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Connections faculty and staff newsletter
 May 2014

Employee focus

Employee focus Stacey Bybee, senior course review specialist

Stacey Bybee is a senior course review specialist and adjunct English instructor for the Online Campus. She was recommended to be featured in Connections by Jonathan Eastman, course review specialist for the Online Campus. Here’s what Eastman had to say:

“Stacey Bybee is a person I would deem a prime candidate for featuring in Connections. Since the day I began working for the Online Campus as a course review specialist, I have been continually amazed at her wonderful ability to encourage hard, creative work from her crew. Her always energetic, enthusiastic (sometimes zany) style of leadership has made working a daily pleasure in our shop. Stacey steps up when all others hesitate to organize things that keep the work cycle of our responsibilities from falling behind, getting stale or feeling humdrum.

She also pushes to keep building a cutting-edge online academic program when it comes to instructor training and teaching and learning innovations. Stacey demonstrated such skill in working with student and instructor issues that she was promoted into the position of dealing solely with these issues. Stacey is also a dynamic English teacher and developer of the online basic composition course. Her creativity manifests itself in whatever she takes on — last year she encouraged a group of us to enter short pieces of fiction to the DBRL writing contest, which several of us did, and Stacey ended up winning the contest. I think you’d make a good feature if you focused on Stacey.”

When did you start working for Columbia College?
I began working in the Seabrook Writing Center part-time in the spring semester of 2009 and began full-time with the Online Campus in December 2009.

What excites you most about working here?
My current work is cool because I get to work with a variety of people every day, such as advisors, directors, instructors and students. I get to work with both teachers and students in a problem-solving, negotiating capacity that keeps me thinking, learning and reflecting all the time.

What were you doing previously?
Before working for Columbia College, I taught high school, earned my master’s degree from Marquette University, worked as an adjunct English instructor for Carroll College and later Central Methodist University, waitressed a lot and even sold plasma from time to time. In my spare time I … wait, spare time???

Where are you from originally?
I lived in six different states by the time I graduated high school, and I loved them all! Mostly, I guess I feel like “home” is Missouri, Wisconsin, Indiana and little bit of Colorado. I also spent some young years in Kansas and Alaska.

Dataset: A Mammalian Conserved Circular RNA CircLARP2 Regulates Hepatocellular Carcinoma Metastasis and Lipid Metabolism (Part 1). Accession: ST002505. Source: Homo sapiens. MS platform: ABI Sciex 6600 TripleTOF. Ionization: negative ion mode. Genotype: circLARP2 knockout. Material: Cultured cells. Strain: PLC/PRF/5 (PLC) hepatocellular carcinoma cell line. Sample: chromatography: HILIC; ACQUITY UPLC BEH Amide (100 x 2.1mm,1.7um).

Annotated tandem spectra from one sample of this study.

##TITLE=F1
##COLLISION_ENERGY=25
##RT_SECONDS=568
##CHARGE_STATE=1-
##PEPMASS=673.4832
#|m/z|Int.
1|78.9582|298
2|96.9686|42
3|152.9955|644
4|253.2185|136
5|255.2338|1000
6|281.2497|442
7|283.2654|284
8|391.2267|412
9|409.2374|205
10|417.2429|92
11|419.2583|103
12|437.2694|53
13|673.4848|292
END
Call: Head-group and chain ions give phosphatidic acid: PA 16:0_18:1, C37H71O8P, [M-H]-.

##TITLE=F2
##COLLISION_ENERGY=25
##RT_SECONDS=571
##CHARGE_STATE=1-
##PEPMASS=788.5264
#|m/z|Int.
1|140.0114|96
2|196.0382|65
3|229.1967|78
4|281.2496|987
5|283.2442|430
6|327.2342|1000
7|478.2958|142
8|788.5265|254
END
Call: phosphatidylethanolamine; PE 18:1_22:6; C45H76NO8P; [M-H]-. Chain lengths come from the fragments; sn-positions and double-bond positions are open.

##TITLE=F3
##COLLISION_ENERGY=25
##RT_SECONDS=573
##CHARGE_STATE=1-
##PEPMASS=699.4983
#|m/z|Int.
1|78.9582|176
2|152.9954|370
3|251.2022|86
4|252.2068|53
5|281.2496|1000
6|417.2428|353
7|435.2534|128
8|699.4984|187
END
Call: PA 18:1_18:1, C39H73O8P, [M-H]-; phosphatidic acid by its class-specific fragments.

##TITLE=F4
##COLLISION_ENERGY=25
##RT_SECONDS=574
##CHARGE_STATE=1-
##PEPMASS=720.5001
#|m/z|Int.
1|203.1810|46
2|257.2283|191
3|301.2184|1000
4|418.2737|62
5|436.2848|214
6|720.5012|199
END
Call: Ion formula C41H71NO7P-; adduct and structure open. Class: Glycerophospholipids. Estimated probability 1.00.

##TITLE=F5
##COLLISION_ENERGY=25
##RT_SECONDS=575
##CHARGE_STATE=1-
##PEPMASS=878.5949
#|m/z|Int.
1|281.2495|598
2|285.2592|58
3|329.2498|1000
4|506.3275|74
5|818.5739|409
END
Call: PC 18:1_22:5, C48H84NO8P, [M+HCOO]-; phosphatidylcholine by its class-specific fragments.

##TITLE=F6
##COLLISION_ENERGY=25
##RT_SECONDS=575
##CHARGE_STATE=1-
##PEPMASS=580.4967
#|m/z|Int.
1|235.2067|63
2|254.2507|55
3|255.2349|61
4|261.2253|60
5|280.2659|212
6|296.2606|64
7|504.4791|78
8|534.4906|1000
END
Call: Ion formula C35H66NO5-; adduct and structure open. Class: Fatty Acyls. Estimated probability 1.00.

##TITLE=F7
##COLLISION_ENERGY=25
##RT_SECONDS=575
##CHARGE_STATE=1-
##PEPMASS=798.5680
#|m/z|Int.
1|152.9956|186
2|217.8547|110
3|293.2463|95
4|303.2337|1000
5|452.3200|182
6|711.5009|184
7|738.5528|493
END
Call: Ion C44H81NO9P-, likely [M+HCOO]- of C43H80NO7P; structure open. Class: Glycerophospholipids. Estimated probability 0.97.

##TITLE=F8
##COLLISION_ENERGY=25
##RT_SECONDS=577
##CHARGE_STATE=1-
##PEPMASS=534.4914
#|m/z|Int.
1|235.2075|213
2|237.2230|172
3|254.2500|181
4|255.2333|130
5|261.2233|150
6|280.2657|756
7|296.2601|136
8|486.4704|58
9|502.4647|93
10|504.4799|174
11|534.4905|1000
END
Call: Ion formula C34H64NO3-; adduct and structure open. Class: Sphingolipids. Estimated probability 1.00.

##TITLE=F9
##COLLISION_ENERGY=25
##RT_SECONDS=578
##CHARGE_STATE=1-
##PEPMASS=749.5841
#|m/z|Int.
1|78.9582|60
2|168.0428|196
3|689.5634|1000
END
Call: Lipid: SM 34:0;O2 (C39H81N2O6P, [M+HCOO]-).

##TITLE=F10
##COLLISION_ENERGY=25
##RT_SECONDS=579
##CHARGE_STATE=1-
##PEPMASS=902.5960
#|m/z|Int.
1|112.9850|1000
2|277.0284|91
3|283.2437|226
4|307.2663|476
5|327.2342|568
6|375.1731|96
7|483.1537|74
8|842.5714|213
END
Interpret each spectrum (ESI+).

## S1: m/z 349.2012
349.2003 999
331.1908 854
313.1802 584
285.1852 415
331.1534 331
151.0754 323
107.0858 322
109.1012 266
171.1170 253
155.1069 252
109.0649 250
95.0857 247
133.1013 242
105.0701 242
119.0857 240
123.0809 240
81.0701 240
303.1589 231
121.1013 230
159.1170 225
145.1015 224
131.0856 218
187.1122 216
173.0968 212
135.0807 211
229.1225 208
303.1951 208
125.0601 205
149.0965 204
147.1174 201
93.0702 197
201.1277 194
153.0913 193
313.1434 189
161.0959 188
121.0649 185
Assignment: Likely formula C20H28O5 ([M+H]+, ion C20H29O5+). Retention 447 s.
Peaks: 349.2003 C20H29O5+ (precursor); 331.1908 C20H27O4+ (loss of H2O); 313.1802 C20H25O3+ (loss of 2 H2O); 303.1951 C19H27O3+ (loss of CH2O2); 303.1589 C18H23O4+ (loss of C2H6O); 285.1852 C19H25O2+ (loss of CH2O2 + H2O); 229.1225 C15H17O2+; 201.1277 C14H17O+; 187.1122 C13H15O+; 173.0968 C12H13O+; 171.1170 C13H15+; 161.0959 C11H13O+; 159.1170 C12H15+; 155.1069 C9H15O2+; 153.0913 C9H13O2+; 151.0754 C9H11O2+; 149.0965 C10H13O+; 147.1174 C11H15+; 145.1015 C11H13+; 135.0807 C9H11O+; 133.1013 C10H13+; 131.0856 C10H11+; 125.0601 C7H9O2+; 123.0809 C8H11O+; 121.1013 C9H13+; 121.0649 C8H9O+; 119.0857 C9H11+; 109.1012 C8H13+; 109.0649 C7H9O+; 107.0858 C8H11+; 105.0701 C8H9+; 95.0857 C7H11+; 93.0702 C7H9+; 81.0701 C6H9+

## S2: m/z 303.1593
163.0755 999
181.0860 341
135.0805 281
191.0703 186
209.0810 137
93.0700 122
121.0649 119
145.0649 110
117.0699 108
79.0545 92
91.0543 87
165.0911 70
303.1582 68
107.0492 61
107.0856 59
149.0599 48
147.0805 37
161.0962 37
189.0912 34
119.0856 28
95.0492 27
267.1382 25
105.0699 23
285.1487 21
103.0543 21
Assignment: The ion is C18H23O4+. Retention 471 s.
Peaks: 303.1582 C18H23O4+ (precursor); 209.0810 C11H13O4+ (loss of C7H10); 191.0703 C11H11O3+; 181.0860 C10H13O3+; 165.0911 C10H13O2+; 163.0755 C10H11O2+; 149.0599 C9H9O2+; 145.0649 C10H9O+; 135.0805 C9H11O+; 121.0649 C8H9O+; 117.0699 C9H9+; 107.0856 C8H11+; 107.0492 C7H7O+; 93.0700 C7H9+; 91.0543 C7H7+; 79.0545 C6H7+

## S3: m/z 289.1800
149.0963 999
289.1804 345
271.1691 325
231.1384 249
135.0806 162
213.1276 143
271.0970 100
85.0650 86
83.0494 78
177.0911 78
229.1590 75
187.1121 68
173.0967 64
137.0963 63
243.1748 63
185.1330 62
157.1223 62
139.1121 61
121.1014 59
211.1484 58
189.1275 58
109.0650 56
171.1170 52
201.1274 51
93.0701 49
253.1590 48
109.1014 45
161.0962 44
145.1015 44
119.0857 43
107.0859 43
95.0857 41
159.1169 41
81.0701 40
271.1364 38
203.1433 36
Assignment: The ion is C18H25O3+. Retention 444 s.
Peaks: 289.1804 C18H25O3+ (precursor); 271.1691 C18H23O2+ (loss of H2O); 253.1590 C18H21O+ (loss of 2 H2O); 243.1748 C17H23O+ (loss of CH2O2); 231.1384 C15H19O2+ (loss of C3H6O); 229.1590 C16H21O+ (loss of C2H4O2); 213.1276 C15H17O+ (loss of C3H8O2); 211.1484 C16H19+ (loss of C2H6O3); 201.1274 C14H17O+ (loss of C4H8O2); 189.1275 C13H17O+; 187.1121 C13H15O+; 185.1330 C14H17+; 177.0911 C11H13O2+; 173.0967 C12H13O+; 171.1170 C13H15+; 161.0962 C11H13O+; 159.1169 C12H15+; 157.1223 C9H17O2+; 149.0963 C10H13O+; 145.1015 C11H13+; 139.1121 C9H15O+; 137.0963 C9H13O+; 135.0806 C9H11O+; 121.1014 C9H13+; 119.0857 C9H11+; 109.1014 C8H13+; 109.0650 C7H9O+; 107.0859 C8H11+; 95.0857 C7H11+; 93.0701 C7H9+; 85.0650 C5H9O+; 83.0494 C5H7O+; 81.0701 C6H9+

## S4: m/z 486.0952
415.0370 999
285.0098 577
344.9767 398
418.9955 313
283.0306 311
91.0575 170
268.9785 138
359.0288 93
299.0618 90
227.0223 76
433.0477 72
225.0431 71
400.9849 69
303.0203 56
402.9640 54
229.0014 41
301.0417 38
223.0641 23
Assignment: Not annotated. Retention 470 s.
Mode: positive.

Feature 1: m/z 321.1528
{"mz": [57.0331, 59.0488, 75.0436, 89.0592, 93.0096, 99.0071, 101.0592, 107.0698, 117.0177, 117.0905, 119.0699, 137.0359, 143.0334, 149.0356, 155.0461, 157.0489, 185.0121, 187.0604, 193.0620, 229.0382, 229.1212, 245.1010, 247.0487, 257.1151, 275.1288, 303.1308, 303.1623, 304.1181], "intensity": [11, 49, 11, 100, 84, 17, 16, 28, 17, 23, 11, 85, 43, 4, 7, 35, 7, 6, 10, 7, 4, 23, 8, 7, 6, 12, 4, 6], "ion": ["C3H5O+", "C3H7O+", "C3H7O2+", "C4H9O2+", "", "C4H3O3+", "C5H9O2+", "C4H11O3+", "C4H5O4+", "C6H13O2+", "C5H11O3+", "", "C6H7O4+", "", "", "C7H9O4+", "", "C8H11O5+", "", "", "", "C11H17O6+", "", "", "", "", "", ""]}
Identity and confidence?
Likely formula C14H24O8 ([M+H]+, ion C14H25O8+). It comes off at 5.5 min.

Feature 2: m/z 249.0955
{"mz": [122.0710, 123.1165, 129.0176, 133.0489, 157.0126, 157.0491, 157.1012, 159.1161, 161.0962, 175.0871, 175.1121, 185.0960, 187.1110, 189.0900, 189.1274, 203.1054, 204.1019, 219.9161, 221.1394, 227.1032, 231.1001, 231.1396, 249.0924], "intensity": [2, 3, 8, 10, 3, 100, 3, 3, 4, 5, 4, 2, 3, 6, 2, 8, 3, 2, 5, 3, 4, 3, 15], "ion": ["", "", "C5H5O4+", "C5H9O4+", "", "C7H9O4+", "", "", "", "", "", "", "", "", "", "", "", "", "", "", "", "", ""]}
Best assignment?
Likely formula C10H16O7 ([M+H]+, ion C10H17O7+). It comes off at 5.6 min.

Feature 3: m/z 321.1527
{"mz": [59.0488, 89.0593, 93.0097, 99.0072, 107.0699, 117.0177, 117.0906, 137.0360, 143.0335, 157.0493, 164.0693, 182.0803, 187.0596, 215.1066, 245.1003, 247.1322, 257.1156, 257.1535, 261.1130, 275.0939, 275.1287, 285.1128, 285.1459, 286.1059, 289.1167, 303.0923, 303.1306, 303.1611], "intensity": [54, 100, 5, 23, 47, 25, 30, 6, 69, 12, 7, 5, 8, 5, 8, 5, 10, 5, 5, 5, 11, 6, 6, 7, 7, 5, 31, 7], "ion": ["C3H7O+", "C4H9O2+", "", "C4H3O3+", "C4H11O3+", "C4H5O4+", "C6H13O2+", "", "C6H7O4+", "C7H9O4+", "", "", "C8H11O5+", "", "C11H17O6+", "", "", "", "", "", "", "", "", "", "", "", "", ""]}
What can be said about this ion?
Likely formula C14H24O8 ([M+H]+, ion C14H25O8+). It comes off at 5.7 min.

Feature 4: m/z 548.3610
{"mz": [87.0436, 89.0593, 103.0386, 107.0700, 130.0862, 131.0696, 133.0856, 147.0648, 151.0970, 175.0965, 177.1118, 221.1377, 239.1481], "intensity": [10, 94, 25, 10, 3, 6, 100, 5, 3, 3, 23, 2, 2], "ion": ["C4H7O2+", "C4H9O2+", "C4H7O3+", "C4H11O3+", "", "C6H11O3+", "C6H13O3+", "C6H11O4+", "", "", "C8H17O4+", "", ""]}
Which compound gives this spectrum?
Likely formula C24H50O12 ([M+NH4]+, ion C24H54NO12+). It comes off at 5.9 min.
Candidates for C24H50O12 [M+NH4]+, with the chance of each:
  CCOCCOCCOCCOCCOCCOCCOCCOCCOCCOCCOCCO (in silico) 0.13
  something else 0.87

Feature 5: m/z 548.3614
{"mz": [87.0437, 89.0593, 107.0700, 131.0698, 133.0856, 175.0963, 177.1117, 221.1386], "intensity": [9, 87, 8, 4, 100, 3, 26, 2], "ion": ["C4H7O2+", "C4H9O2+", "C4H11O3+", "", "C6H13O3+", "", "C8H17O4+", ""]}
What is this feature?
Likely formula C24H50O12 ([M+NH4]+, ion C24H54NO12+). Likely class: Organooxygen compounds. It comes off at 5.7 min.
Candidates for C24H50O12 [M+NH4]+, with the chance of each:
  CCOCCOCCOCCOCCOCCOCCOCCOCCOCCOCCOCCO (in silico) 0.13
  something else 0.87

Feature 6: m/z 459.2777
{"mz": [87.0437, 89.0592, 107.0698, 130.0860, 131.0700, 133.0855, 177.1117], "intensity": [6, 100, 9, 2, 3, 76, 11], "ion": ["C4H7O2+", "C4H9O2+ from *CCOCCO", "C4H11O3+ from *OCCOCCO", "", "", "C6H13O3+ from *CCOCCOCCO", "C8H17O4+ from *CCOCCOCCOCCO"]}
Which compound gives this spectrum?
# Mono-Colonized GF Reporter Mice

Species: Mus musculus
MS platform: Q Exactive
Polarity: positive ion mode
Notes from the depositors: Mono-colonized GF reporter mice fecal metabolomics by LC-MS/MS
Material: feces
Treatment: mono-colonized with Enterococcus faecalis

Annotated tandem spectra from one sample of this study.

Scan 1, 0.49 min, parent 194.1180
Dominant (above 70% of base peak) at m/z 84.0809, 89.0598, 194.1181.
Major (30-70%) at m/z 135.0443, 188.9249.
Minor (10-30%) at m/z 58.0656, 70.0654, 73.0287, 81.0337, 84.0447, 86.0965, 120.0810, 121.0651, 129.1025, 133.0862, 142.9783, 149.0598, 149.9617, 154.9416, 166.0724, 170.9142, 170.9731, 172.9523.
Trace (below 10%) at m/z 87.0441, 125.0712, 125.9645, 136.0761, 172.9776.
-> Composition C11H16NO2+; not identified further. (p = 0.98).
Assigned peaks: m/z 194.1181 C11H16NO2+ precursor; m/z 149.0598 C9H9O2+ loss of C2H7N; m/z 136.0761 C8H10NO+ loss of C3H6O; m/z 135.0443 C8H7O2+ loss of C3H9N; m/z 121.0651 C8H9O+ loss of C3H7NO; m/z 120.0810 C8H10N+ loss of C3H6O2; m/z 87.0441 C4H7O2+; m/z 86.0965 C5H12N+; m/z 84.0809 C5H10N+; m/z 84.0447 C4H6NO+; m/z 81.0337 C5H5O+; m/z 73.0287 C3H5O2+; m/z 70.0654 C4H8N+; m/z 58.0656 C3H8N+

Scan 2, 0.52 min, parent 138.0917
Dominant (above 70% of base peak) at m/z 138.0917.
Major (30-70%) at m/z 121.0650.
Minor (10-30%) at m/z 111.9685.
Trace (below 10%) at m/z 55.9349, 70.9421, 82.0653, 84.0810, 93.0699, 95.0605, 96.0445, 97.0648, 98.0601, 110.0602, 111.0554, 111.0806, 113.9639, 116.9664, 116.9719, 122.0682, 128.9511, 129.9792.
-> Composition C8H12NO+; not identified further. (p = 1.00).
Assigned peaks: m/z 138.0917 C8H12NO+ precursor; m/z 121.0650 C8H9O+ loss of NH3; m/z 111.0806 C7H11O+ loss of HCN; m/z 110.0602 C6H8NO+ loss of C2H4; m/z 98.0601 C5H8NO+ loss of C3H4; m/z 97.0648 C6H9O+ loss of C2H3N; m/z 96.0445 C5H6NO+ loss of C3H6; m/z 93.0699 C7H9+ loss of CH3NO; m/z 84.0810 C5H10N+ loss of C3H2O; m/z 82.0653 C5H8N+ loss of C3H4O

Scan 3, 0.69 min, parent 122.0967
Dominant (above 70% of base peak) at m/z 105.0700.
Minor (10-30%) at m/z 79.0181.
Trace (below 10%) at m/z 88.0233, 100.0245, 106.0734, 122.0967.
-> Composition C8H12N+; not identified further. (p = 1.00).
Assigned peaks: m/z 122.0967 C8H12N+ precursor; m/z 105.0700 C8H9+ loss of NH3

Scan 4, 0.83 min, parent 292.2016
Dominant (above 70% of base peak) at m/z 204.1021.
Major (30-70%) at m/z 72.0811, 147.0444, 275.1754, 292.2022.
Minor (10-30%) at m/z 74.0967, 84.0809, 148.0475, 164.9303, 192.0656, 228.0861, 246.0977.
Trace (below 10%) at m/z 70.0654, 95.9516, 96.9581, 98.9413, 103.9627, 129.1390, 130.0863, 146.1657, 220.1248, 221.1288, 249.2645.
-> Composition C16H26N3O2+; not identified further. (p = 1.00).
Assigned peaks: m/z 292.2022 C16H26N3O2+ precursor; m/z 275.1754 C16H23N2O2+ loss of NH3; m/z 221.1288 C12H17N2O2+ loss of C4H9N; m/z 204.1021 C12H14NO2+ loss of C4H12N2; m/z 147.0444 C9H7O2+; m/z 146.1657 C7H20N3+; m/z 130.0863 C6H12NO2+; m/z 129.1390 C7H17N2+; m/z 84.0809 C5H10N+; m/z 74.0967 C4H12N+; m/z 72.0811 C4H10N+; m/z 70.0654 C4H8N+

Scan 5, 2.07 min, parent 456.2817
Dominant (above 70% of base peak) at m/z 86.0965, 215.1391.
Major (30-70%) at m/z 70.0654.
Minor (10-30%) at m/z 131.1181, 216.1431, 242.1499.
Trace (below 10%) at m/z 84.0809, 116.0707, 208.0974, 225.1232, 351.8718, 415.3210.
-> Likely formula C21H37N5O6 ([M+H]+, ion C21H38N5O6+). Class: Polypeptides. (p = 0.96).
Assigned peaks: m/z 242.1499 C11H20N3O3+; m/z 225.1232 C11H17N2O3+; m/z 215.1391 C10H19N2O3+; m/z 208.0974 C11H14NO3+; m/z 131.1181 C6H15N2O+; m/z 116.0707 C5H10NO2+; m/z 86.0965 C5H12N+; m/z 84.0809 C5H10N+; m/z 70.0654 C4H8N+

Who or what influenced you professionally?
My parents are my greatest professional influences. My dad was the men’s basketball coach and athletic director of the college I attended, and from him I learned a lot of lessons about leadership with students, with professional peers and in situations with a lot of conflict. My mom was in education, too, first as a high school English teacher, then a college English teacher and finally as an academic advisor (my academic advisor, no less). I learned from watching her go back to school as an adult mom to earn a higher degree, and I learned a lot about sacrifice in both professional and private situations. She was the academic advisor who first counseled me to go into English, and then later to also study education.

Tell us about your family.
I am married to Stephen Bybee, who works full-time and is also involved in photography. We have two creative and very loud children, Etta (8) and Fox (3). Since Etta was only a couple of years old, my grandmother has told me, “She’s going to be smarter than you!” Grandma is right. Etta likes to read Harry Potter in a British accent, do gymnastics and create histrionic moments about little molehill things. Fox just turned 3, and he is looking for a kind volunteer to help potty train him. Any takers?

What are some of your hobbies and interests?
We spend a lot of time outside around our house. All of us like to dig around in the garden, and we also like to just hang out on the patio and read, or go for walks to the nearby creek. Things I love to say I love to do (but rarely get around to actually doing) include camping, hiking and travel.

Favorite book and/or author?
These questions are getting harder. Can I have a top five? Steinbeck for sure (Tortilla Flat if I have to choose only one). I like a lot of Barbara Kingsolver. This can be a telling question, and I might not be cool if I don’t answer the right way. Nonetheless, I have to admit that I really like The Count of Monte Cristo and Les Miserables. I taught high school for a while and I love those old canon books — Lord of the Flies, To Kill a Mockingbird, and Of Mice and Men. Old friends there. Wow — and I really love Moby Dick — no really, I do!

Favorite food?
Ever been to Abigail’s in Rocheport? Everything on that little, ever-changing, delicious menu. When you go, don’t skip the ooey gooey butter cake; I think it might be the best in the world. Wine. Can wine be my favorite food?

Favorite type of music?
Probably classic rock.

Favorite sports team?
Any suggestions? I’m afraid I don’t follow sports very well.

Tell us something about yourself not many people know.
I just began learning to crochet a couple of weeks ago; I’m terrible at it.